Different cities have different auras. London’s history stretches back to the Roman conquest of Britain completed by 43 AD. If Boston streets follow cow paths, London streets follow the equivalent of woolly mammoth paths. Jack the Ripper put the Whitechapel area of London on the world stage. Stabbings and throat slashings are more appropriate in London since citizens rarely own guns.

In contrast to London, Paris appears designed with its broad boulevards and its white or light-colored buildings. Its streets are swept daily and water washes through the gutters. There are no sinister alleys with cobble stones worn down by characters like Mr. Hyde. The guillotine and all the disembodied heads don’t seem to cast the smallest shadow. I imagine very civilized people taking part in crimes of espionage or involving high finance. A person doesn’t have to travel far in Paris to reach a wooded area. Before treatments for AIDS and HIV became more successful in controlling the disease and prolonging life, French doctors deplored in writing the use of these woods for what they describe as feral couplings with prostitutes. London has many public parks but, after dark, they are most often used by teenage couples who can’t afford apartments. No self-respecting, feral adult would want to be seen there.

According to the Bible, “the meek shall inherit the earth,” but not, I think, in New York. A person needs a good-sized ego and confidence to survive there. I imagine taking a photo of a building at one end of a block, drawing a cross beside an apartment on the 15th floor and writing home, “X marks the spot where I live.” A person could feel very anonymous in such a setting. I love the vitality and diversity of New York but I imagine it is not always easy to carve out a niche there.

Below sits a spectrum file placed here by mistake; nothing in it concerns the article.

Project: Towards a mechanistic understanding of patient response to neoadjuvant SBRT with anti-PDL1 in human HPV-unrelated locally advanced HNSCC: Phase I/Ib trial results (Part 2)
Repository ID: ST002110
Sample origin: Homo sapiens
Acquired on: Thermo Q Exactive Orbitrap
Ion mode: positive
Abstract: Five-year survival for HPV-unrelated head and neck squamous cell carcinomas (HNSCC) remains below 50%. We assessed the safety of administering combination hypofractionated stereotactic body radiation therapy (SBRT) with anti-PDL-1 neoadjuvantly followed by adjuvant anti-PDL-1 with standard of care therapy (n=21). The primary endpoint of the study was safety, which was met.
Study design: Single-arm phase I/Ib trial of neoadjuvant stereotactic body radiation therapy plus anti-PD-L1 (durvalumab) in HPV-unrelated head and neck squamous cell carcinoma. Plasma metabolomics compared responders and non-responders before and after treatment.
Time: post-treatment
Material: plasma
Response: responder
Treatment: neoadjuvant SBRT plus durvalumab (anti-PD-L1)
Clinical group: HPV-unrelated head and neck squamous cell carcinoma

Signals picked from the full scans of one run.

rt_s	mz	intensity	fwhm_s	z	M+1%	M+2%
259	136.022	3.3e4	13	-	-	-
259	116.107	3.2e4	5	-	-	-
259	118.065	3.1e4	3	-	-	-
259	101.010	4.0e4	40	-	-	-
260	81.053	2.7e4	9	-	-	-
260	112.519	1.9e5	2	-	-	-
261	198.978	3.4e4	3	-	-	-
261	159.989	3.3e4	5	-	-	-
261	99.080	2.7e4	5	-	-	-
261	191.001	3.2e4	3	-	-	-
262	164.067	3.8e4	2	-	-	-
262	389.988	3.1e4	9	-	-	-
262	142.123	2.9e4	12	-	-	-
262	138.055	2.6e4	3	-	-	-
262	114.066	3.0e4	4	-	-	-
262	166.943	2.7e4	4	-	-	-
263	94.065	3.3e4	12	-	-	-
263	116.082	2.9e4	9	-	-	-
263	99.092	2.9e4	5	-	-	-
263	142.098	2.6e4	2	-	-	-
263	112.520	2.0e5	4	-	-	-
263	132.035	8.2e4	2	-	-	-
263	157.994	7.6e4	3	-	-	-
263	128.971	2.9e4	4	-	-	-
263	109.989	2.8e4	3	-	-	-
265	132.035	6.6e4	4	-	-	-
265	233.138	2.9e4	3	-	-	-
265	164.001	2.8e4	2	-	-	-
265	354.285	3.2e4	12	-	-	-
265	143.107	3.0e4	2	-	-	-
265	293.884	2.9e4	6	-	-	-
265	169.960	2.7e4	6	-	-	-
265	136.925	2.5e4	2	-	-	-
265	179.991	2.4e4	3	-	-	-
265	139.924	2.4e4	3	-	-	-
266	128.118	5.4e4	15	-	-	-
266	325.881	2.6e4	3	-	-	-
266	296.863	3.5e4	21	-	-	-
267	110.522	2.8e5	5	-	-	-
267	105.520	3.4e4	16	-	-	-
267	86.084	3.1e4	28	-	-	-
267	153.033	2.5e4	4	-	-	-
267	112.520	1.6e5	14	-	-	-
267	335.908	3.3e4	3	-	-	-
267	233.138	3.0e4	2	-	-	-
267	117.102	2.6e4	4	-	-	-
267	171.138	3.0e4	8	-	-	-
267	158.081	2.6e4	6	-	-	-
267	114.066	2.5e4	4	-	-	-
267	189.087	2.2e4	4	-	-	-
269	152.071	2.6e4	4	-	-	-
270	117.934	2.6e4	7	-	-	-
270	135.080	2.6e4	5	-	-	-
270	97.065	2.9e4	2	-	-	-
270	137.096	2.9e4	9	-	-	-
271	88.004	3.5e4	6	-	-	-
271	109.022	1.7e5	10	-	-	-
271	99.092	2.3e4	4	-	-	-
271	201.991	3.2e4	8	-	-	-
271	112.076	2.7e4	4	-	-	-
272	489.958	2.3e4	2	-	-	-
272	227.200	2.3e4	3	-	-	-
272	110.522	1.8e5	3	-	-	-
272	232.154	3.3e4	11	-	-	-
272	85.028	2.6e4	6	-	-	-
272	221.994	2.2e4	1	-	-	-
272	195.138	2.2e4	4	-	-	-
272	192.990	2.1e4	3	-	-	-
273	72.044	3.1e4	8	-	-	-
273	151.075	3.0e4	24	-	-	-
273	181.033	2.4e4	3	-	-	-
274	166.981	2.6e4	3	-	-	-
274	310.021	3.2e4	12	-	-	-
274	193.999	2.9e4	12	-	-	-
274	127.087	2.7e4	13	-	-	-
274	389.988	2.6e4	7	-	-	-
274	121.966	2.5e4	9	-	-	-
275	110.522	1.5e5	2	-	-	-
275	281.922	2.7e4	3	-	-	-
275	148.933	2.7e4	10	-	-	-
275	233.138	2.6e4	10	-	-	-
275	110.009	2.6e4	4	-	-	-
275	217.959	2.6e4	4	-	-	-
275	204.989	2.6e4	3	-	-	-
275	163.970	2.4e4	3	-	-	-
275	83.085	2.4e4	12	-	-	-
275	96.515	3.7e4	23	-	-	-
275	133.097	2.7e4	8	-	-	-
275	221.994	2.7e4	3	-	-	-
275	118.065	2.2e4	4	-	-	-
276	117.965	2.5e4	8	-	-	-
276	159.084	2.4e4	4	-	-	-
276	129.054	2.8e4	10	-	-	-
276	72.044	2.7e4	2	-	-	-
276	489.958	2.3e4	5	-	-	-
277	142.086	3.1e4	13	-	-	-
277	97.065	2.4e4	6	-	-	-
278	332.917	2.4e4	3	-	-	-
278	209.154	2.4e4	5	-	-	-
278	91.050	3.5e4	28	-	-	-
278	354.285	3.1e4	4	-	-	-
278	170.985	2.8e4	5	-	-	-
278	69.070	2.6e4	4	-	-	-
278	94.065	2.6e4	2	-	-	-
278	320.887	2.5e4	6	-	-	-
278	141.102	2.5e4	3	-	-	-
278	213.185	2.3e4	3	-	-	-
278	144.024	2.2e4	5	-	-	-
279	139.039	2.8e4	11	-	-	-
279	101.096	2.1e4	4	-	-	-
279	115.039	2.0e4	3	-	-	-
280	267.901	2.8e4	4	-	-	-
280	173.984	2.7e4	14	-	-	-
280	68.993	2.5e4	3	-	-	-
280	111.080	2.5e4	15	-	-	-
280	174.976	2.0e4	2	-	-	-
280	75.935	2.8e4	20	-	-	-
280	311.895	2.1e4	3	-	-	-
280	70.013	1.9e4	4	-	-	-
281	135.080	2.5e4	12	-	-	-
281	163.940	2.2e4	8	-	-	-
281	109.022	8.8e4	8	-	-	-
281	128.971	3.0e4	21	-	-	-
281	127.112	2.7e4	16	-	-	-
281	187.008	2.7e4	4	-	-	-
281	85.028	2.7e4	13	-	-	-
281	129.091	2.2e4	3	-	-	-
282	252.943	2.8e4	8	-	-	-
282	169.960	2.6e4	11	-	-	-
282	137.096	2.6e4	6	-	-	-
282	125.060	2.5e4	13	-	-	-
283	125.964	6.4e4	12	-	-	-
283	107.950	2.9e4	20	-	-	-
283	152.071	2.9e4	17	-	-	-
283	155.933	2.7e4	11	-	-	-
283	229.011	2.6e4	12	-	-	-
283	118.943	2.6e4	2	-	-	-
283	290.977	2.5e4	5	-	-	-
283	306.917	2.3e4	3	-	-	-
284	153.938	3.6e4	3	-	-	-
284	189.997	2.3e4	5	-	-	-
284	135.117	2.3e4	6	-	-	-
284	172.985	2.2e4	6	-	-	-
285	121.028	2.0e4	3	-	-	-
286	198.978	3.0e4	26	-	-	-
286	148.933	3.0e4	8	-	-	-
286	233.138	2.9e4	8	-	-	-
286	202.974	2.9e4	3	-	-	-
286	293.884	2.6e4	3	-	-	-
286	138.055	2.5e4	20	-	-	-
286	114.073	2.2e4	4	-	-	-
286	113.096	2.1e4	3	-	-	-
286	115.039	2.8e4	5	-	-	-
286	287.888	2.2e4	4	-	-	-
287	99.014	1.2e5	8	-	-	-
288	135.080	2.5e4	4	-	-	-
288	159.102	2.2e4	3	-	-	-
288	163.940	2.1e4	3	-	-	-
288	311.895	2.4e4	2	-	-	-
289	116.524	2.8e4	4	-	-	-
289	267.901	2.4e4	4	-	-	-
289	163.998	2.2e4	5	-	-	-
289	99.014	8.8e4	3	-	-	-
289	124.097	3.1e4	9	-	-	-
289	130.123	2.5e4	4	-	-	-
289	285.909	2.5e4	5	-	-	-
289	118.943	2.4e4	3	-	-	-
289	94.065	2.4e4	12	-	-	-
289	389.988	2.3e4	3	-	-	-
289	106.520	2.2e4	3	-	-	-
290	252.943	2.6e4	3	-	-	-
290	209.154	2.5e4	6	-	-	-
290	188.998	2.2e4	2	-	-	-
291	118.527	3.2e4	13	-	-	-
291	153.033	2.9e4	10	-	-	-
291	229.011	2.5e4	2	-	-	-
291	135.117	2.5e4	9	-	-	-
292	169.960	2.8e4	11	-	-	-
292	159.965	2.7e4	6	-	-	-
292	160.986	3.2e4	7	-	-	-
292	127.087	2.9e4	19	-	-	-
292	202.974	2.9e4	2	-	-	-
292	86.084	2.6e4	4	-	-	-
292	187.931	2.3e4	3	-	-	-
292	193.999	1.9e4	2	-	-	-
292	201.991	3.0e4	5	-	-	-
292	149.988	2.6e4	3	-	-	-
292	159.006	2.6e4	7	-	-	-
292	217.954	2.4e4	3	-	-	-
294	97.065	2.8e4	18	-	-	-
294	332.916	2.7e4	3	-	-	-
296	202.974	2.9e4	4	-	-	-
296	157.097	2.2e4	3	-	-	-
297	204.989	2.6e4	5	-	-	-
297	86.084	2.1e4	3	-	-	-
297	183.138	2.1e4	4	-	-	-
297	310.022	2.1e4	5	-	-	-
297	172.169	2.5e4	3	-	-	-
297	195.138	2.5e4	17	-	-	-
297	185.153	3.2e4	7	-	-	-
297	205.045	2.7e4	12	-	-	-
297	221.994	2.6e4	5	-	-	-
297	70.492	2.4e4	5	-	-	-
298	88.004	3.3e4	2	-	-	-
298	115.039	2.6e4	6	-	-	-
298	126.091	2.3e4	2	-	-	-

When you write, do you choose a setting you know or make up a setting where you’d like to be?


Ramona said...

Pauline, a lot of my work is set in real places, which is both good and bad. Good part is, readers identify with real places. Bad part is, get a detail wrong...ouch.

I admire people who write fantasy or create entire new worlds and civilizations. I have never tried from-scratch world building. Maybe that should go on my writer's to-do list.

Pauline Alldred said...

Some authors use a combination of real and imaginary, ie, they write about Boston but the specific streets they describe are imaginary. I write about towns in Western Mass that are imaginary but are somewhat like towns in that area.

I'm fascinated by the idea of making a science fiction or an historical setting authentic.

Polly said...

I write some stories with a Boston setting, even though I haven't lived there in decades. It was home, and still is in my mind. Right now, I'm setting a story in Rockport and East Lynn, both places I know. I've also made up locations based on real places, plus a story or two based on where I live now. But Ramona is right. Make a mistake, and you'll never hear the end of it.